OSLO, Norway — The Abel Prize, which honors achievements in mathematics, was awarded to Israeli Avi Wigderson and Hungarian Laszlo Lovasz for their contributions to computer security, the Norwegian Academy of Science said.
The pair were honored “for their foundational contributions to theoretical computer science and discrete mathematics, and their leading role in shaping them into central fields of modern mathematics,” the jury said last week.
Avi Wigderson, 64, a researcher at Princeton’s Institute for Advanced Study, has widened and deepened the understanding of “complexity theory.”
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His research has led to advances in internet cryptography and serves as the basis for the technology powering crypto-currencies such as bitcoin.
In a short interview with the Abel Prize organization, Wigderson said: “I was very happy to hear it, I was somewhat surprised, and of course, I felt very honored.”
Talking about his field of research, computational complexity theory, which he describes as revolutionizing technology and science, Wigderson said: “Algorithms and computation take place not just in computers or between computer systems but actually everywhere in nature, in atoms, in matter, friends in Facebook, prices in an economy bacteria in a cell, and neurons in the brain.”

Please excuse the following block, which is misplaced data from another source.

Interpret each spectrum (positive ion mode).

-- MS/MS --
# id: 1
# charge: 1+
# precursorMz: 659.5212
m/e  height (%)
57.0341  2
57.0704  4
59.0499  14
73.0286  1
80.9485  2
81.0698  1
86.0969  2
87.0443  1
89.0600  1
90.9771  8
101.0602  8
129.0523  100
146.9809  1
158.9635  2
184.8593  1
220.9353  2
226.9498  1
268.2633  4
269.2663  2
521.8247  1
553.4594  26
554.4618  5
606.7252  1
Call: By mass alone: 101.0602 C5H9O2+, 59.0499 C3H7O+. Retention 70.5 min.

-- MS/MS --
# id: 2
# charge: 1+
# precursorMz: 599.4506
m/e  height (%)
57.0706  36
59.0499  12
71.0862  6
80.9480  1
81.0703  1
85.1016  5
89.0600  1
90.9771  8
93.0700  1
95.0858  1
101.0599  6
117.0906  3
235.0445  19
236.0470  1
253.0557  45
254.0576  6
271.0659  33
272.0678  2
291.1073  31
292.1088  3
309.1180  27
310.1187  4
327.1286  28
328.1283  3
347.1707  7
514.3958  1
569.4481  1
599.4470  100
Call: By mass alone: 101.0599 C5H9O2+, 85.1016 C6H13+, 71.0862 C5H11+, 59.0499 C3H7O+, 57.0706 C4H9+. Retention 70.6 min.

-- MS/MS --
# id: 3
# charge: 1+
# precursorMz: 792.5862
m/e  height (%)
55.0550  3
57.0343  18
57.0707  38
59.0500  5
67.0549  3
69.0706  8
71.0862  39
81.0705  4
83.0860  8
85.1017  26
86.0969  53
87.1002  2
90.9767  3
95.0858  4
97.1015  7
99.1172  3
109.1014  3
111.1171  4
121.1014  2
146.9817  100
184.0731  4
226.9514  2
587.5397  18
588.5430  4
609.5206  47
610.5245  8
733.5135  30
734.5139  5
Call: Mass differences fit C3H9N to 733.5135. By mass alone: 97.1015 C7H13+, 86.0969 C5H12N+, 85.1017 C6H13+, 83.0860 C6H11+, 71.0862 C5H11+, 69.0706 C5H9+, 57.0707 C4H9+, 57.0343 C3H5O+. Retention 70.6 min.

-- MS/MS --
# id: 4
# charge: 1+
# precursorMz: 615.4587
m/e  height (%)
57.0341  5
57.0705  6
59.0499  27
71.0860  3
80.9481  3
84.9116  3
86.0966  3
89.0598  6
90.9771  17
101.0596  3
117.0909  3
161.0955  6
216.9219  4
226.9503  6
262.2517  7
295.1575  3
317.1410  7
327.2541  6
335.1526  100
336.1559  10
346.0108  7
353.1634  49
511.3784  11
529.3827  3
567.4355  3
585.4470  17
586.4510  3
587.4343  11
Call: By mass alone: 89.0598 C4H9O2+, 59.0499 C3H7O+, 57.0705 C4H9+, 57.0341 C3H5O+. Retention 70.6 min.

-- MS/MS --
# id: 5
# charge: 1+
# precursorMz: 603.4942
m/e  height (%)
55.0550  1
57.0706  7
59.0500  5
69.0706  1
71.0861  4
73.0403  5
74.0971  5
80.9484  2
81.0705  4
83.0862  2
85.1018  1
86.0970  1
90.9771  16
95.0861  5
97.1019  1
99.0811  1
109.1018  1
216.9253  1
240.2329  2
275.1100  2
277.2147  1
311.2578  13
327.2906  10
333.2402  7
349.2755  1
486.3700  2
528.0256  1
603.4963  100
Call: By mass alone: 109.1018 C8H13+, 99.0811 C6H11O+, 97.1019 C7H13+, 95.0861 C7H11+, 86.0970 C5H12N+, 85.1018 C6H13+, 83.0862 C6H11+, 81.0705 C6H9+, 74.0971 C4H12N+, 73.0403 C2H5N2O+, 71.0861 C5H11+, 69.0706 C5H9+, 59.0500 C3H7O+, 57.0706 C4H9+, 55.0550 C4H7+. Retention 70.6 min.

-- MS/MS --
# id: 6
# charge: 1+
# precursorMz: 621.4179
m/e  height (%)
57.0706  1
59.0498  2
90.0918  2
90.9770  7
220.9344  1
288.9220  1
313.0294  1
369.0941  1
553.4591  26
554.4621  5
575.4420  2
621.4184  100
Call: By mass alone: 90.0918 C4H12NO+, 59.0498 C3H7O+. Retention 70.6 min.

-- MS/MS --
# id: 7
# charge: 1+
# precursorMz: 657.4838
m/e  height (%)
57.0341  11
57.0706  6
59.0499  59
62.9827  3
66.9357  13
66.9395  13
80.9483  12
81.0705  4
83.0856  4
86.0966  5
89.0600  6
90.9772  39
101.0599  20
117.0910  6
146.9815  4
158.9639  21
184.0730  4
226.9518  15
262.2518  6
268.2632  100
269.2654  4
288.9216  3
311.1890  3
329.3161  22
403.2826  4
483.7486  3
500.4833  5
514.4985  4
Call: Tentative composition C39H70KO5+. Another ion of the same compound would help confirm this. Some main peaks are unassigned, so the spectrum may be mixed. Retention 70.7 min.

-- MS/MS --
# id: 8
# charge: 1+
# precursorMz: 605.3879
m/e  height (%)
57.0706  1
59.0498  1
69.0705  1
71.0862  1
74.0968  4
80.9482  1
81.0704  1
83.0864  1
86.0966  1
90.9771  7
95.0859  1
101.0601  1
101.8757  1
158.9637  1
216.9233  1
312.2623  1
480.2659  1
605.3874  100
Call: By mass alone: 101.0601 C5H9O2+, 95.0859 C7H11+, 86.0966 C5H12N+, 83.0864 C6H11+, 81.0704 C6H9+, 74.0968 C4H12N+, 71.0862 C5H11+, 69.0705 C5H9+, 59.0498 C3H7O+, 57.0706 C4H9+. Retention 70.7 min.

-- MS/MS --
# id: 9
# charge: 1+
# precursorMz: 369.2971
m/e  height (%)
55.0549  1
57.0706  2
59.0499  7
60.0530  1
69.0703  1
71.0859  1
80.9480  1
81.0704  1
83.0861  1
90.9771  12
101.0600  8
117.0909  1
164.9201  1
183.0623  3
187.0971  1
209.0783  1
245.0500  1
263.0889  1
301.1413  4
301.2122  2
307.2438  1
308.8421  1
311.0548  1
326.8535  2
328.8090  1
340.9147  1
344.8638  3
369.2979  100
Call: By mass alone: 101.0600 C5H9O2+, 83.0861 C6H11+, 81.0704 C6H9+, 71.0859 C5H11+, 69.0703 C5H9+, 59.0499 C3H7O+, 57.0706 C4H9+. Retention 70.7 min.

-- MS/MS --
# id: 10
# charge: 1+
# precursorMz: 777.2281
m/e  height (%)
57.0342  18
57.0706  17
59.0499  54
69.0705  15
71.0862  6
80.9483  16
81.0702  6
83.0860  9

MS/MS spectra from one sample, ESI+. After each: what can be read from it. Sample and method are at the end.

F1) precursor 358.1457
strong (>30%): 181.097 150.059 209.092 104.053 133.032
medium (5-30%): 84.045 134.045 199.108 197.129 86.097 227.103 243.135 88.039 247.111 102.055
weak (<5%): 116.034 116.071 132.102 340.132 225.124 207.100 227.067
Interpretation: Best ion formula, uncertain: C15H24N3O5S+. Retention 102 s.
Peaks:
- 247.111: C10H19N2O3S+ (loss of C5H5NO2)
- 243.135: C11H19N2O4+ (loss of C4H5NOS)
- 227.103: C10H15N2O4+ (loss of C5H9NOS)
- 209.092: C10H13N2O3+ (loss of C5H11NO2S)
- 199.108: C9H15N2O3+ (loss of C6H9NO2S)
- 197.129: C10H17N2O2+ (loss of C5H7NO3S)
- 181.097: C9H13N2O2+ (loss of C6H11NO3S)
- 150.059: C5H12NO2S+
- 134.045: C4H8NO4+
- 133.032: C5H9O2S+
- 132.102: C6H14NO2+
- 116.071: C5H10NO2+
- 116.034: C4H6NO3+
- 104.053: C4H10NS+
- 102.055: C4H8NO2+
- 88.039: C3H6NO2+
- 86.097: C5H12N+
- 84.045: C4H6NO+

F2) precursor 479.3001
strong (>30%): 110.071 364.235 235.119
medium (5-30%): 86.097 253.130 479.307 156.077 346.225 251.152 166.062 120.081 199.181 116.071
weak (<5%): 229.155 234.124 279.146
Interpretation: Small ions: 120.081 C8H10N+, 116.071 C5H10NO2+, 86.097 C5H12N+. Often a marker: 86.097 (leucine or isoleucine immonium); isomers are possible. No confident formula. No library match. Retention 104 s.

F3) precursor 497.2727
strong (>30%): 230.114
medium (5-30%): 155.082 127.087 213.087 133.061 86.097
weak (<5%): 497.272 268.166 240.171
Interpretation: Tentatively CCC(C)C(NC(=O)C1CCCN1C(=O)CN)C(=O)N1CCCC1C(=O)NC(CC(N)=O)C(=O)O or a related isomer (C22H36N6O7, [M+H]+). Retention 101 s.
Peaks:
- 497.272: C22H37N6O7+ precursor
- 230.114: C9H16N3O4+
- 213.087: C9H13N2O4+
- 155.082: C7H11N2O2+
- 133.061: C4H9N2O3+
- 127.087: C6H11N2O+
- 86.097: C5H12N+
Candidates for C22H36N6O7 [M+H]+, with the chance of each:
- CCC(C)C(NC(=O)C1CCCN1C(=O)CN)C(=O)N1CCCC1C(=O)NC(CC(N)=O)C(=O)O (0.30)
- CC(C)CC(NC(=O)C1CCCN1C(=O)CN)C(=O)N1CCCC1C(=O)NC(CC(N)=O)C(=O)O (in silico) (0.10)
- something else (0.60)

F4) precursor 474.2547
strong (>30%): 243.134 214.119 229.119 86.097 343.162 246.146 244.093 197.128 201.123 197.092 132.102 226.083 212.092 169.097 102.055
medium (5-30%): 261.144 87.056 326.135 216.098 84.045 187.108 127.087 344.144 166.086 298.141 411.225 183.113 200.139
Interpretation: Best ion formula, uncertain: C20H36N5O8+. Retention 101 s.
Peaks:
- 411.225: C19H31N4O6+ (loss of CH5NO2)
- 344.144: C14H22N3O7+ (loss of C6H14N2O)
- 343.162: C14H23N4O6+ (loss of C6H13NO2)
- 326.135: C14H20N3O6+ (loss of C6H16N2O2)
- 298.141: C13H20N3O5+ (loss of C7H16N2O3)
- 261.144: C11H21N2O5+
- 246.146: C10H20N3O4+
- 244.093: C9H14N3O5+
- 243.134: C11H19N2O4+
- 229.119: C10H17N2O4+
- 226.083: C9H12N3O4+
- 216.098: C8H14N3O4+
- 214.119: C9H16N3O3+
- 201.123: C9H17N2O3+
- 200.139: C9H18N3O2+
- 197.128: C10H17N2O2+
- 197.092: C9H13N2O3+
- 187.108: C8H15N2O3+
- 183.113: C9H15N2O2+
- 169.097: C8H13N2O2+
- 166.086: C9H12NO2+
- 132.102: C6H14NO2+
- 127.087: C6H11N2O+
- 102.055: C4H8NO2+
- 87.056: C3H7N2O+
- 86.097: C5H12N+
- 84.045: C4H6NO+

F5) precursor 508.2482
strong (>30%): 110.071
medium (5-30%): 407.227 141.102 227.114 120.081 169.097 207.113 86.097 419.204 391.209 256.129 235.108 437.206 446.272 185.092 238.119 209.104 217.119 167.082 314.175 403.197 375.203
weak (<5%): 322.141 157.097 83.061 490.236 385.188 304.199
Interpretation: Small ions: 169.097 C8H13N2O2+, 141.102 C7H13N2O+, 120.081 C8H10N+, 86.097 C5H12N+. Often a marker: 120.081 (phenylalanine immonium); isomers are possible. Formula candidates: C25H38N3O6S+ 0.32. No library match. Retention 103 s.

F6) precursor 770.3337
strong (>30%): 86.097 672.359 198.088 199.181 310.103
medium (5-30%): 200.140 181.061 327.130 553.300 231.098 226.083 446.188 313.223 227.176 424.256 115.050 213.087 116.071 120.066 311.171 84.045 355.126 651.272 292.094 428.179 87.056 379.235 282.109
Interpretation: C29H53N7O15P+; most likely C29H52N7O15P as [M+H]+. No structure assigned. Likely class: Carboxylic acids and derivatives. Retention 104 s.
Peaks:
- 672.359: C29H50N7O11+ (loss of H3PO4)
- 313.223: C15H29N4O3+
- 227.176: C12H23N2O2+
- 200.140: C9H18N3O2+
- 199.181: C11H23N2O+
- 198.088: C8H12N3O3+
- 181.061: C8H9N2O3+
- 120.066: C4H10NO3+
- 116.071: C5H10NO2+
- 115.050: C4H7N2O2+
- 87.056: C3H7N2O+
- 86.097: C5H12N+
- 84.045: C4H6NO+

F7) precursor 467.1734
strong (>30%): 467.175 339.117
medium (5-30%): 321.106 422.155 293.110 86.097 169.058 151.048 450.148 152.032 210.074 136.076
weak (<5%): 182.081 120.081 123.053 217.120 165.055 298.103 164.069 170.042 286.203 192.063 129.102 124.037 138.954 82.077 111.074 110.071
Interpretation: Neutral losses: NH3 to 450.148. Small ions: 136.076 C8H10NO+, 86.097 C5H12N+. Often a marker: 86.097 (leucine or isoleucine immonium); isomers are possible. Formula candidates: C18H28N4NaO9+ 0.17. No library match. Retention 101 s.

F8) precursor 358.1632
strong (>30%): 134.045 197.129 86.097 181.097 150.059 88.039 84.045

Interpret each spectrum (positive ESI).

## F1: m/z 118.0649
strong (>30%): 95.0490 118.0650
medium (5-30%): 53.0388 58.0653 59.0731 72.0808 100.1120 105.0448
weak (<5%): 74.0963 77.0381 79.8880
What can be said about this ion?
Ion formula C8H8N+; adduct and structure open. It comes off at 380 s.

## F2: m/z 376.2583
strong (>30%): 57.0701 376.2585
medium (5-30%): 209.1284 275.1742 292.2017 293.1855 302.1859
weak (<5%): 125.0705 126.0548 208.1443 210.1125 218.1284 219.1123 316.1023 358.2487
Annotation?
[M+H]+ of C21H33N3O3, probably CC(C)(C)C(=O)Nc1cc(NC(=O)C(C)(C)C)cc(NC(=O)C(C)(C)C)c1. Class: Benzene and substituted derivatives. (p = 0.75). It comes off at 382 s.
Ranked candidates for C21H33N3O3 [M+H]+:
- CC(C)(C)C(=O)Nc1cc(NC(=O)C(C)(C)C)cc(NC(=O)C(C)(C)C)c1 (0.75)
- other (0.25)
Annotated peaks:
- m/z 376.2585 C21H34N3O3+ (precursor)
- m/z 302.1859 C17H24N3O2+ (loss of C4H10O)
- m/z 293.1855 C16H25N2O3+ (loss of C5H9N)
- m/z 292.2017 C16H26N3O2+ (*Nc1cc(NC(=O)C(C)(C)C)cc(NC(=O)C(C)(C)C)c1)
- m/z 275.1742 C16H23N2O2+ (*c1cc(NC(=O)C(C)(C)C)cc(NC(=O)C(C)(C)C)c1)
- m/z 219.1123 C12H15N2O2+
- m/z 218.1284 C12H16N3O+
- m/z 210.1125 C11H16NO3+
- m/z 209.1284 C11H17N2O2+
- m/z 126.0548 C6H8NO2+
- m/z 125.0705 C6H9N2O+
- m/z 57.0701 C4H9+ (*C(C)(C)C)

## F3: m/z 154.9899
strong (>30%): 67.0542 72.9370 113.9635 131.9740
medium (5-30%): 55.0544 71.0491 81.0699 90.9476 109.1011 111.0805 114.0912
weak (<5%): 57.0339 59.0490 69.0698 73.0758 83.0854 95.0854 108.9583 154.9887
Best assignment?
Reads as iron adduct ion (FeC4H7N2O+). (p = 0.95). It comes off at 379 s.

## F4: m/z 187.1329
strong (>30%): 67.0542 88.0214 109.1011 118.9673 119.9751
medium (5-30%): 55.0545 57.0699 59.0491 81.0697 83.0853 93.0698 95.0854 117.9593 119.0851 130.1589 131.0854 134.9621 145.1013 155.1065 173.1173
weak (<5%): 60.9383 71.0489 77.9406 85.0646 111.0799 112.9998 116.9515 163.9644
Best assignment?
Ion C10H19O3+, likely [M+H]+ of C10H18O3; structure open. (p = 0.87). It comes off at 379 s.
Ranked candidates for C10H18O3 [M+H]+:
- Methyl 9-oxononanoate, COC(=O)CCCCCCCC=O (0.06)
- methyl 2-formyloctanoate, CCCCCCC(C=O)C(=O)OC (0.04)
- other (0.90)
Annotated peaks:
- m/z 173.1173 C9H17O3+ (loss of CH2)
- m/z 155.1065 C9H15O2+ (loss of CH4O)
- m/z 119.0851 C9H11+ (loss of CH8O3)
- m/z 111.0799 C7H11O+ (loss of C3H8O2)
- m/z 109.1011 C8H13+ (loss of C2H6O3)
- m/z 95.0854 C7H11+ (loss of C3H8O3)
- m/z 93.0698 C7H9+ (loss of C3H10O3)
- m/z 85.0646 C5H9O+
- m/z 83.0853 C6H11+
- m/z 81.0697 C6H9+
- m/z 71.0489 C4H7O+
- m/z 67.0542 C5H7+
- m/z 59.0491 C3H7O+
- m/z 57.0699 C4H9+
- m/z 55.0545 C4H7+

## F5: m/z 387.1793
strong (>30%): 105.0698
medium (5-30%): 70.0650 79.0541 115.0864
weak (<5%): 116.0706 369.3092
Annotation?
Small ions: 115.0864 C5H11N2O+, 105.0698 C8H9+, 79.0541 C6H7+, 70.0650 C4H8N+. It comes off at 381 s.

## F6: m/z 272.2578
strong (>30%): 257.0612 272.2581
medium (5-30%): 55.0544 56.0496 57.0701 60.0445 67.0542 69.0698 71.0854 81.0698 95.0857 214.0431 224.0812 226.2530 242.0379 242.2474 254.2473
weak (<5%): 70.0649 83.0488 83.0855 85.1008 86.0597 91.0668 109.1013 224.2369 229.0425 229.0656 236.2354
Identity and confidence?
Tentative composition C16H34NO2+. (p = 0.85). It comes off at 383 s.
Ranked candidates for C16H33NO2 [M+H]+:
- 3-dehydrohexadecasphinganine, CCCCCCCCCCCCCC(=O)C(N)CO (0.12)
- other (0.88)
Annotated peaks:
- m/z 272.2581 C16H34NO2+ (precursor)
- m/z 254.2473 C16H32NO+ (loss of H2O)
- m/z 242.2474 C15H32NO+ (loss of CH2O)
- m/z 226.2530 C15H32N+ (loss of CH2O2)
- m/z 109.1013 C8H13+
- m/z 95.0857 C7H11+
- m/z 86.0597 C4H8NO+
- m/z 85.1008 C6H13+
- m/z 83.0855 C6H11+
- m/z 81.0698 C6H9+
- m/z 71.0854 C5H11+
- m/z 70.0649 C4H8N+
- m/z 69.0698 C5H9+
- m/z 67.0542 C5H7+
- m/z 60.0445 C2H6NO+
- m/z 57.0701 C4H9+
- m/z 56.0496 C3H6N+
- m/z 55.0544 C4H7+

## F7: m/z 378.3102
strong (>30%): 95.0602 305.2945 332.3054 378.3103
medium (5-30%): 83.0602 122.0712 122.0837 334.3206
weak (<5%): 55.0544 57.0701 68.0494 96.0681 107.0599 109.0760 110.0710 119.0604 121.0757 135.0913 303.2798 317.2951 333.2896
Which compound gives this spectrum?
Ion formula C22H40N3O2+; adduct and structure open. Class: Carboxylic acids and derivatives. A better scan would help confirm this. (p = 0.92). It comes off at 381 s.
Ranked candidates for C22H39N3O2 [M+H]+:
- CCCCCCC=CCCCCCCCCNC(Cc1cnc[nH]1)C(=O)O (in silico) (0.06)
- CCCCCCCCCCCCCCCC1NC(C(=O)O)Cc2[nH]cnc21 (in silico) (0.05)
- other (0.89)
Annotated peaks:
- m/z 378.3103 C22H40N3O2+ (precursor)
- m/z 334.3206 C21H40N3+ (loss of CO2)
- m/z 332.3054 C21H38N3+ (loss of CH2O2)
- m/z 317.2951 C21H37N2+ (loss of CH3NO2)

“Understanding and developing theories for these major scientific questions require understanding the computations in these systems, the resources they take,” he said.
Lovasz, 73, who is affiliated with the Alfred-Renyi Institute of Mathematics and Eotvos Lorand University in Budapest, is credited with establishing a connection between discrete mathematics, such as the theory of networks, and computer science.
Together with Dutch brothers Arjen and Hendrik Lenstra, Lovasz developed the LLL algorithm, which has applications in areas such as number theory, cryptography and…